Push ups

Push ups are awesome and will also give you strong arms, shoulders, chest and core muscles. Plus, they require no equipment whatsoever, so you have no excuse not to do them!

How to do it:

  1. Start in a push up position, with your shoulders directly over your hands.
  2. Tighten your abs, glutes and thighs.
  3. Lower yourself down so that your chest touches the floor.
  4. Push yourself back up into the starting position and repeat.

Beginner Modification:

  1. Start in a push up position with your knees on the floor.
  2. Tighten your abs, glutes and thighs.
  3. Lower yourself down so that your chest touches the floor.
  4. Push yourself back up into the starting position and repeat.

Chin ups/pull ups

Not only are chin ups and pull ups totally badass, they’ll build up your arm, chest, back, shoulder and core strength like no other. Can’t do a single one yet? Learn how to start doing chin ups and pull ups.

How to do it:

  1. Start from a dead hang with straight elbows, palms facing you for chin ups, palms facing away for pull ups
  2. Keeping your chest up and your shoulders back, squeeze your glutes and cross your feet
  3. Pull yourself up so that your chin rests over the bar
  4. Lower down and repeat.

Squats

Squats will strengthen your legs and glutes so you can bob, weave, and slip (typical boxing defenses) all day long. A strong lower body is just as—or maybe more—important than a strong upper body during a fight.

How to do it:

  1. Stand with your feet hip-width apart.
  2. Pull your shoulders back and engage your abs.
  3. Push your butt & hips back as if you were sitting in a chair.
  4. Keep your weight on your heels.
  5. Go down until your thighs are parallel to the floor, raising your arms up as you lower down.
  6. Repeat.

Tip: for an extra challenge, try Sandbag squats or Kettlebell front squats. Or, if you have access to a barbell and weights, feel free to use that too.

Shoulder presses

Fighters need strong shoulders if they want to be able to keep punching round after round. And shoulder presses will help build up shoulder strength and endurance.

How to do it:

  1. Stand straight (preferred to sitting) holding a sandbag, dumbbells, or a barbell at your waist.
  2. Raise the sandbag (or other weights) up to your shoulders, keeping your shoulders pulled back and your abs tight.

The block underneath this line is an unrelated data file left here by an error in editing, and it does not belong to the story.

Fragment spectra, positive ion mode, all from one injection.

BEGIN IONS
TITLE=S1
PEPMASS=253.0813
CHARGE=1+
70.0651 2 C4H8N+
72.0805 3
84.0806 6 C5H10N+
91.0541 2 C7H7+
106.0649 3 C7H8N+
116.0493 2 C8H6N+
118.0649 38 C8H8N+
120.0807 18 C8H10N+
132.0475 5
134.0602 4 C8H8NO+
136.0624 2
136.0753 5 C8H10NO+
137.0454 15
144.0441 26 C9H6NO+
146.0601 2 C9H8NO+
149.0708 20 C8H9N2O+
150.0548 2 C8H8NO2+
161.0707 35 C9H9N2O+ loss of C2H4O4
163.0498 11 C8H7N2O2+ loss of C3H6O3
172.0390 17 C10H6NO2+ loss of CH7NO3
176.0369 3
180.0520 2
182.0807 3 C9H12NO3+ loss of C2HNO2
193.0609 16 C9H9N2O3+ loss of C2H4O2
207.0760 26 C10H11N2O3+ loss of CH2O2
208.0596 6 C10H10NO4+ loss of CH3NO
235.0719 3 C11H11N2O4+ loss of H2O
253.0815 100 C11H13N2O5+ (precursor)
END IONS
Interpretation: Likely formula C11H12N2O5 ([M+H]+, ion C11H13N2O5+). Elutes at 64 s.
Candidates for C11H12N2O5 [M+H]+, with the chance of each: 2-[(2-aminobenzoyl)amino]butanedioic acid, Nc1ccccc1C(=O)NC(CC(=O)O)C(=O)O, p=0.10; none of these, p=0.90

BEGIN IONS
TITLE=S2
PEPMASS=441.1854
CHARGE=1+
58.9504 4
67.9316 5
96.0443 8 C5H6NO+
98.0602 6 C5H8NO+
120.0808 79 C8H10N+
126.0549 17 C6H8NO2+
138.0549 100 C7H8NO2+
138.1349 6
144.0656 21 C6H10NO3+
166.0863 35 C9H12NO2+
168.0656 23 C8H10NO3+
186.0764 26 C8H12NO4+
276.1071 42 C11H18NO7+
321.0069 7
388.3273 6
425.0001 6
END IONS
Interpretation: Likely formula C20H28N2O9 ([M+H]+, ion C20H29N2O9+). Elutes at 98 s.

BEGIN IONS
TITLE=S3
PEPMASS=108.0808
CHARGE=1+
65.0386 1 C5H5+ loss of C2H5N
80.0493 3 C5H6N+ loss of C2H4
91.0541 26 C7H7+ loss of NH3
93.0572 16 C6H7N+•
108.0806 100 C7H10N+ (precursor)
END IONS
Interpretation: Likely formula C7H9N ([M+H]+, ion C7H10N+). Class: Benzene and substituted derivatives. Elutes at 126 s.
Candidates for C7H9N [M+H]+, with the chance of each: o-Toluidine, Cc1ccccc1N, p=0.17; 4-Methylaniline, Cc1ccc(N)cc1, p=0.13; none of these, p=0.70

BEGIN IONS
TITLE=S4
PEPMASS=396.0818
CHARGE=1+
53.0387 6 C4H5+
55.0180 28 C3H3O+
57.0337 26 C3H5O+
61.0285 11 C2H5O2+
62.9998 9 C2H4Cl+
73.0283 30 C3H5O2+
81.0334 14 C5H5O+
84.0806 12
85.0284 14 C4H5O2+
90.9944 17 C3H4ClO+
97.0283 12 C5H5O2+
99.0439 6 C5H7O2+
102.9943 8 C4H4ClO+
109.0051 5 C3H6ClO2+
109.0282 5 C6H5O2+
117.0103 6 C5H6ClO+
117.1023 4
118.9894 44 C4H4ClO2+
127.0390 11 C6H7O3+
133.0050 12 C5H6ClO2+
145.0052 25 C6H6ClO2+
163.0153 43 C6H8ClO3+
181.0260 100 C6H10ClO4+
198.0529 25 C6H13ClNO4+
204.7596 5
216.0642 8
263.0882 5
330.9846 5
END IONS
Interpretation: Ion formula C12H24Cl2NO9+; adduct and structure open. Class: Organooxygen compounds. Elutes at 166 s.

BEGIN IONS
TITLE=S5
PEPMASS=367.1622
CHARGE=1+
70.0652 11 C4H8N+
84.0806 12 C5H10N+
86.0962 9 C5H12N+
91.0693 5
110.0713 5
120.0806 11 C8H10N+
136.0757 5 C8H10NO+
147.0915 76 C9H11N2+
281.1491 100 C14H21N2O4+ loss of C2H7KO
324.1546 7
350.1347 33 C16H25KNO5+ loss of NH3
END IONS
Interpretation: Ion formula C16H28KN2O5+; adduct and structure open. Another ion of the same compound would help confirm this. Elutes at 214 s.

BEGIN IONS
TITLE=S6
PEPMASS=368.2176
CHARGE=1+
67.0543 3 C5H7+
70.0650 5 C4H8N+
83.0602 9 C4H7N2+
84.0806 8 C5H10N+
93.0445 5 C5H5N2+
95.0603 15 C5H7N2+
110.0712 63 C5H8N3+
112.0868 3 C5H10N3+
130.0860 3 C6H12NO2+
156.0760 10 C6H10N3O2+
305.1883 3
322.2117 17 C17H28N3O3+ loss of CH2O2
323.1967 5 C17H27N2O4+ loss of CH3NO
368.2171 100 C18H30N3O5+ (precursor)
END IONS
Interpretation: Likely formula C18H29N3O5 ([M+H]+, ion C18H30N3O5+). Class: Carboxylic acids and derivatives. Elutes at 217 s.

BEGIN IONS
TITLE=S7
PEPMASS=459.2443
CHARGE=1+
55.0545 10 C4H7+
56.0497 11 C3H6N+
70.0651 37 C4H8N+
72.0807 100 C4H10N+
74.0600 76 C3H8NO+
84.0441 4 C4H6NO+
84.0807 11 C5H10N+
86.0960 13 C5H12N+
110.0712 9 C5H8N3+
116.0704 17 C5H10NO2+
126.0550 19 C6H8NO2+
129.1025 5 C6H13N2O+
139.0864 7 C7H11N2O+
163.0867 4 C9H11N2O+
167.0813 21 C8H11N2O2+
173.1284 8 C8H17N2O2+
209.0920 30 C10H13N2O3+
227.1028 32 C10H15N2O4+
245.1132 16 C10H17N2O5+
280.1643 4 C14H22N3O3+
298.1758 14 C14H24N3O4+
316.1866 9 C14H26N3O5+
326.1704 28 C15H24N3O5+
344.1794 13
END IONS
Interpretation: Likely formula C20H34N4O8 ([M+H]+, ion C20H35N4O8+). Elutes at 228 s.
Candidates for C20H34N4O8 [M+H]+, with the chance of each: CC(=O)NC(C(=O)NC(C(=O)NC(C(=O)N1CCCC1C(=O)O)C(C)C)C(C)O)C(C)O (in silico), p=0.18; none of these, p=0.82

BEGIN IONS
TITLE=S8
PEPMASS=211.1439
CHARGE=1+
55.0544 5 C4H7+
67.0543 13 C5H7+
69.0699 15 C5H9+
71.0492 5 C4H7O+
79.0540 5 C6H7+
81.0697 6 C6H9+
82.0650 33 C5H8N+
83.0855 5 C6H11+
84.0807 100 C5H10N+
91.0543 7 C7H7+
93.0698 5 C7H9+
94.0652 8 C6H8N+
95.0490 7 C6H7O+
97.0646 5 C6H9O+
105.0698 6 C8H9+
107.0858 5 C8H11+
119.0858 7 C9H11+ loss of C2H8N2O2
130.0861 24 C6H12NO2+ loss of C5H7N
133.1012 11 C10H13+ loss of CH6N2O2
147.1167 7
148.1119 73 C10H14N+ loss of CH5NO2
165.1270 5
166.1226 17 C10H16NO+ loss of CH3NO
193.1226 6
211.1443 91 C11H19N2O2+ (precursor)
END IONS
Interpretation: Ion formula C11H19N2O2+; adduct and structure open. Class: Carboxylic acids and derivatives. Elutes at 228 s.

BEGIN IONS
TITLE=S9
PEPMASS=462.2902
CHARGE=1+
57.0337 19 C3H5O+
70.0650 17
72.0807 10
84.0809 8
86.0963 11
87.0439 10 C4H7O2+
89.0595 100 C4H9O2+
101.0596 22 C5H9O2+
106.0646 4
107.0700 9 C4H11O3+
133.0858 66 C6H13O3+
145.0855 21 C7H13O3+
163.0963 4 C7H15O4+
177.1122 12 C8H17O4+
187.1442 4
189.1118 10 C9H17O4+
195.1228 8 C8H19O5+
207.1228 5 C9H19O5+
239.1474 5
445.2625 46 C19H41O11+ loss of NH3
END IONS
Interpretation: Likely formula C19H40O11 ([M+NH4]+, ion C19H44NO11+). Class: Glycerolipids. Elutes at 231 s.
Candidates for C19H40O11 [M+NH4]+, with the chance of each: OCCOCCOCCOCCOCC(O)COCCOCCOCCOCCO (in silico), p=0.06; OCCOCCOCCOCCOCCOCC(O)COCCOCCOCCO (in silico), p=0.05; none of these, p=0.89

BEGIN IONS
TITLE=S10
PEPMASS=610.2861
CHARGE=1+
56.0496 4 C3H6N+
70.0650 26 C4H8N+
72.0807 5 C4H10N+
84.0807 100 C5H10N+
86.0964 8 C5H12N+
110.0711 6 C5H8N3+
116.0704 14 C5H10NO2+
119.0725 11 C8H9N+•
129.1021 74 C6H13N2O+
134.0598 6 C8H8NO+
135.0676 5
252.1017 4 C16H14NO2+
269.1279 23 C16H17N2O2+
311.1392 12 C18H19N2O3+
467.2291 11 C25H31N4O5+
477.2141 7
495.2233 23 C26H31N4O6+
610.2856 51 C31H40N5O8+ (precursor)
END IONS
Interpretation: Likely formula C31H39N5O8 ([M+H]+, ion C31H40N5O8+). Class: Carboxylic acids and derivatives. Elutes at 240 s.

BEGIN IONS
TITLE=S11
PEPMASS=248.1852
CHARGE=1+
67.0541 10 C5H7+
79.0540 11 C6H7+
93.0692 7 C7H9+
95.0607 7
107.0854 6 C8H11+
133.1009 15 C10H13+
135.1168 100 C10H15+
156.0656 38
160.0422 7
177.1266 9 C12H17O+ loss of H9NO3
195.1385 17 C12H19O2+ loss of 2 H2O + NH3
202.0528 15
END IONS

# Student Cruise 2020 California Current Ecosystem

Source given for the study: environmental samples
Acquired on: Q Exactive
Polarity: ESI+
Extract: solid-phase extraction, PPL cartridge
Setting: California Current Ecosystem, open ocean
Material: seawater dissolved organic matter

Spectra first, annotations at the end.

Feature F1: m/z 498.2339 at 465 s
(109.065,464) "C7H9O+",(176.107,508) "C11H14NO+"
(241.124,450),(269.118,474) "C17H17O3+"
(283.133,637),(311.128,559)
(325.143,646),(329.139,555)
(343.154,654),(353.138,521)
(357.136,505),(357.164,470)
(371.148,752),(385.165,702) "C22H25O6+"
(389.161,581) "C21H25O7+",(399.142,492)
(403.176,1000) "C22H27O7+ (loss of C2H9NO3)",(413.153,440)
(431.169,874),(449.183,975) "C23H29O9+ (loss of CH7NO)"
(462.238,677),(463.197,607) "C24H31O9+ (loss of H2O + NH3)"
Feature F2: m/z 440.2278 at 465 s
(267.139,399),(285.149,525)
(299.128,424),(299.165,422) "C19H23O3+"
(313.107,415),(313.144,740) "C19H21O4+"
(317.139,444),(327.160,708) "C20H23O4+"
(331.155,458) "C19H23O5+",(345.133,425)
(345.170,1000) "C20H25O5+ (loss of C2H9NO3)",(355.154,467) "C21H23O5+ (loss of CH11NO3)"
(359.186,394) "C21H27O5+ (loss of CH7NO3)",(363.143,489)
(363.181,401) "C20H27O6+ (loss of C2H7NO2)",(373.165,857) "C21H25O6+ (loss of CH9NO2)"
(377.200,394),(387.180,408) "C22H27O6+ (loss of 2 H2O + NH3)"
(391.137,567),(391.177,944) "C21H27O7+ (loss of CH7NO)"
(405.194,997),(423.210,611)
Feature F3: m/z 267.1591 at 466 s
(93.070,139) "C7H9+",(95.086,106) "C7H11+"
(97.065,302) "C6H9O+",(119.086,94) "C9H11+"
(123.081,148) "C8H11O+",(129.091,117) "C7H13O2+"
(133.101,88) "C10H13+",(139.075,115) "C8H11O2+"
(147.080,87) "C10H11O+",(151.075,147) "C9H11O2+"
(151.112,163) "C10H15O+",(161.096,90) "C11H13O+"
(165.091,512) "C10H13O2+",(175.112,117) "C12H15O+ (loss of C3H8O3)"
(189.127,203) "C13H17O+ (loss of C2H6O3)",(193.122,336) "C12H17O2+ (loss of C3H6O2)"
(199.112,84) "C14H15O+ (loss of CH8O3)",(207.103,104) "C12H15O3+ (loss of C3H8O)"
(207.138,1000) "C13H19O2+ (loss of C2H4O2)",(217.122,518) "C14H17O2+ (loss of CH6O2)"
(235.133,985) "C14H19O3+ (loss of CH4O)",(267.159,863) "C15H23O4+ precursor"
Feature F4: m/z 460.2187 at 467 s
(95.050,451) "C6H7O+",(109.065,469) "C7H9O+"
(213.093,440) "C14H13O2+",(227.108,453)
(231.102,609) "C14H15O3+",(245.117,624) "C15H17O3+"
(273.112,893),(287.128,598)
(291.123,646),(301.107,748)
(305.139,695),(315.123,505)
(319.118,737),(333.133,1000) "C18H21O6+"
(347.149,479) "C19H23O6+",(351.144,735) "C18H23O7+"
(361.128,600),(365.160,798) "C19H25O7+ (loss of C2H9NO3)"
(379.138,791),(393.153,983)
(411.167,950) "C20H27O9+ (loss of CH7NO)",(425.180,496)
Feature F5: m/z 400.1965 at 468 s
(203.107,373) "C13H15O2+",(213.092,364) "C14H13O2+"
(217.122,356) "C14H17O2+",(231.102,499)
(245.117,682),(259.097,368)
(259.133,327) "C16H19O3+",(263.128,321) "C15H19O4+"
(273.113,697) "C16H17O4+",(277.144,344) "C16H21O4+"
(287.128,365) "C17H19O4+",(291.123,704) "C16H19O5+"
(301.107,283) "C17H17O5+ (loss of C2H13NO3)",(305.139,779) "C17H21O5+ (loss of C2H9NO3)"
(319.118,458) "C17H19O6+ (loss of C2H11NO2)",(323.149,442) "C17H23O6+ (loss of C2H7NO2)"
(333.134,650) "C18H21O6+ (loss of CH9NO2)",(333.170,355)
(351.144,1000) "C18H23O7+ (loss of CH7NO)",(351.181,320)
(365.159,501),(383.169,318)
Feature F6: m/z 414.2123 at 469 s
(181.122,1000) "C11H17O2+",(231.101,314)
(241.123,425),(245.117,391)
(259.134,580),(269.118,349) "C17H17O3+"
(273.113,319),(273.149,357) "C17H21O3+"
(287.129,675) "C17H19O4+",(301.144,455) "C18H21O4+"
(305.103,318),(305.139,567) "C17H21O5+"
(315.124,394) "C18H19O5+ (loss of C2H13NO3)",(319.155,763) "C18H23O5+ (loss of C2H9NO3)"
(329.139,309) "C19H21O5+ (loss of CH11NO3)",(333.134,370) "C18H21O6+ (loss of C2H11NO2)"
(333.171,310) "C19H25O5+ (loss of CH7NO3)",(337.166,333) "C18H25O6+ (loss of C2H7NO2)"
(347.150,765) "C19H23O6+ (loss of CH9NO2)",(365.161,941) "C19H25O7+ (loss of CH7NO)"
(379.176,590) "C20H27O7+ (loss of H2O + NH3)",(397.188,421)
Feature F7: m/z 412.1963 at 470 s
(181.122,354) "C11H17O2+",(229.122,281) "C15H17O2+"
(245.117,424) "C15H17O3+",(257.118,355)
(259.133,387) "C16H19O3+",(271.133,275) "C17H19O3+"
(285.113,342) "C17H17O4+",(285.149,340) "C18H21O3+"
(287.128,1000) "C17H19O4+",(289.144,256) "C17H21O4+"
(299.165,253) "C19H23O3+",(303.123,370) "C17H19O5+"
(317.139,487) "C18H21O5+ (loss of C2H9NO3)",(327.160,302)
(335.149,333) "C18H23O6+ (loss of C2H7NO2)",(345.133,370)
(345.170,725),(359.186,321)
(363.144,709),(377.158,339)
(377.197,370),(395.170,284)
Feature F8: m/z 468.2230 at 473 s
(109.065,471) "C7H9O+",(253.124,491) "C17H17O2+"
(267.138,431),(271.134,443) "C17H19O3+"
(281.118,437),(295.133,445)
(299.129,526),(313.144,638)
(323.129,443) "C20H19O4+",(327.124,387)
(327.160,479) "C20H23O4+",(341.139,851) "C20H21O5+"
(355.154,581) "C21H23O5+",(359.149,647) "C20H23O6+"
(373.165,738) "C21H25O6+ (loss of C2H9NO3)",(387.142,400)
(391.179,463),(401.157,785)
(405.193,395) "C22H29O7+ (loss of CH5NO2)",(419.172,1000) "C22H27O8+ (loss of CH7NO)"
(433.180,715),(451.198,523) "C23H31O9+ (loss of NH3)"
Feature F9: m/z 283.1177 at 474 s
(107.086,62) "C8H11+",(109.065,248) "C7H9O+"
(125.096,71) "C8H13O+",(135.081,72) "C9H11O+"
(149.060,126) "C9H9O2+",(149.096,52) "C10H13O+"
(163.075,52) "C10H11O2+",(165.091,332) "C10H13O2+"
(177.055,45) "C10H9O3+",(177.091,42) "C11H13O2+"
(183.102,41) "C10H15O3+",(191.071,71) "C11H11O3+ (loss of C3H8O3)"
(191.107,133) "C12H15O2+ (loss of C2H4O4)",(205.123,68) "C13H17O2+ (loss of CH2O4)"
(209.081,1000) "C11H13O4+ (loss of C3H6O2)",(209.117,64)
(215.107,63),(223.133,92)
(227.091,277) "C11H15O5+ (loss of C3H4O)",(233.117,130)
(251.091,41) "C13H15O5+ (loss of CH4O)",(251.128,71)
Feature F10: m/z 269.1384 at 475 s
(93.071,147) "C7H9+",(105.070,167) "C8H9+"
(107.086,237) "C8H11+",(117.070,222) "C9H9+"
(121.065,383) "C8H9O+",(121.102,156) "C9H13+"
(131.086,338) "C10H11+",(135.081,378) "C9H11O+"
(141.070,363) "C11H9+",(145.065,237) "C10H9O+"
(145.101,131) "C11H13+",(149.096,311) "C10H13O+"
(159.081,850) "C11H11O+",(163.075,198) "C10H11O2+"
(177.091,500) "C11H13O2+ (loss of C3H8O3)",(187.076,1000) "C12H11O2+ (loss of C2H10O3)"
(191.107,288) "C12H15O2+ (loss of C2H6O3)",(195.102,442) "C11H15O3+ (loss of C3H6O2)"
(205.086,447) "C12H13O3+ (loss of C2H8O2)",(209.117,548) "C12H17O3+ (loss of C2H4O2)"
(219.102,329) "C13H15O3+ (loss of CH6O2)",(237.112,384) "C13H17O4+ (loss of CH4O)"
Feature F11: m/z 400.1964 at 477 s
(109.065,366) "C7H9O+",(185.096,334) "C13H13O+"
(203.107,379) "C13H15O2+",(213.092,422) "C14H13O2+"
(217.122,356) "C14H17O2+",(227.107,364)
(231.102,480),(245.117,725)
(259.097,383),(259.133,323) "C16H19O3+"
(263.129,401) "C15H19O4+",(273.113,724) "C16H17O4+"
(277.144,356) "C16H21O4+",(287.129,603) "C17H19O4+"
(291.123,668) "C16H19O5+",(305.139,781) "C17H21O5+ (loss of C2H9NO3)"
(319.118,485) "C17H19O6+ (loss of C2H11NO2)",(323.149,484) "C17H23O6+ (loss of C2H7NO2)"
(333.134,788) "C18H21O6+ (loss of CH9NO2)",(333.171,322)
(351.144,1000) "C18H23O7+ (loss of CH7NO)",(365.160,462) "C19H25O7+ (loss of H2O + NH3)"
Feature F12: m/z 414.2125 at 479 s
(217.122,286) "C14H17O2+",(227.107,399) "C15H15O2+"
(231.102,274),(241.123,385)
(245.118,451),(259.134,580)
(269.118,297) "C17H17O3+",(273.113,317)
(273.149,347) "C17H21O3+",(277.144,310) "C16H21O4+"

3. Straighten your arms at a moderate pace.
  4. Lower back down to your shoulders and repeat.

Walking lunges

Not only will walking lunges build strength in your legs, glutes and core muscles, they’ll also help with balance and flexibility—key requirements for any fighter.

How to do it:

  1. Start in a lunge position with your knees touching or almost touching the floor.
  2. Without pausing, alternate legs, bringing your opposite leg forward into a lunge position.
  3. Continue alternating legs while moving forward.
  4. For an added challenge, hold something heavy.

Knees to elbows

Though sit ups are awesome because you can do them anywhere with no equipment, knees to elbows will give you an even stronger core. And they’ll help you build up to even cooler abs exercises, such as toes to knees, windshield wipers.

How to do it:

  1. Grip the pull up bar with your palms facing away from you, arms shoulder-width apart.
  2. Adding a slight swing, bring your knees up to your chest, touching your elbows if possible.
  3. Lower down and repeat.

AUTHOR: KRISTA @ 12 MINUTE ATHLETE

The Best Ways To Prepare Before I Go To A Boxing Gym

Boxing is a tough, rigorous and physically demanding sport. Like any other sport, you wouldn't simply step into the ring and expect to compete. The training program alone at serious boxing gyms requires you to possess a certain level fitness, with proficiency in several key areas. Before you go to a boxing gym, prepare yourself by developing endurance, agility, strength and quickness. These attributes will allow you to focus on the basics of boxing during your first session rather than playing fitness catch-up.

Might as Well Jump

One of the most important physical attributes that you need to develop before training at a boxing gym is agility and coordination, especially combining the motions of your upper body with those of your lower body. Jumping rope is one of the exercises that boxers use to achieve that coordination. When you go to a boxing gym, you'll jump rope frequently and at a high rate of speed. Practice with a jump rope every day to get familiar with the exercise. Work your way up to three minutes of continuous jumping. Do six three-minute sessions, resting no more than one minute between sessions.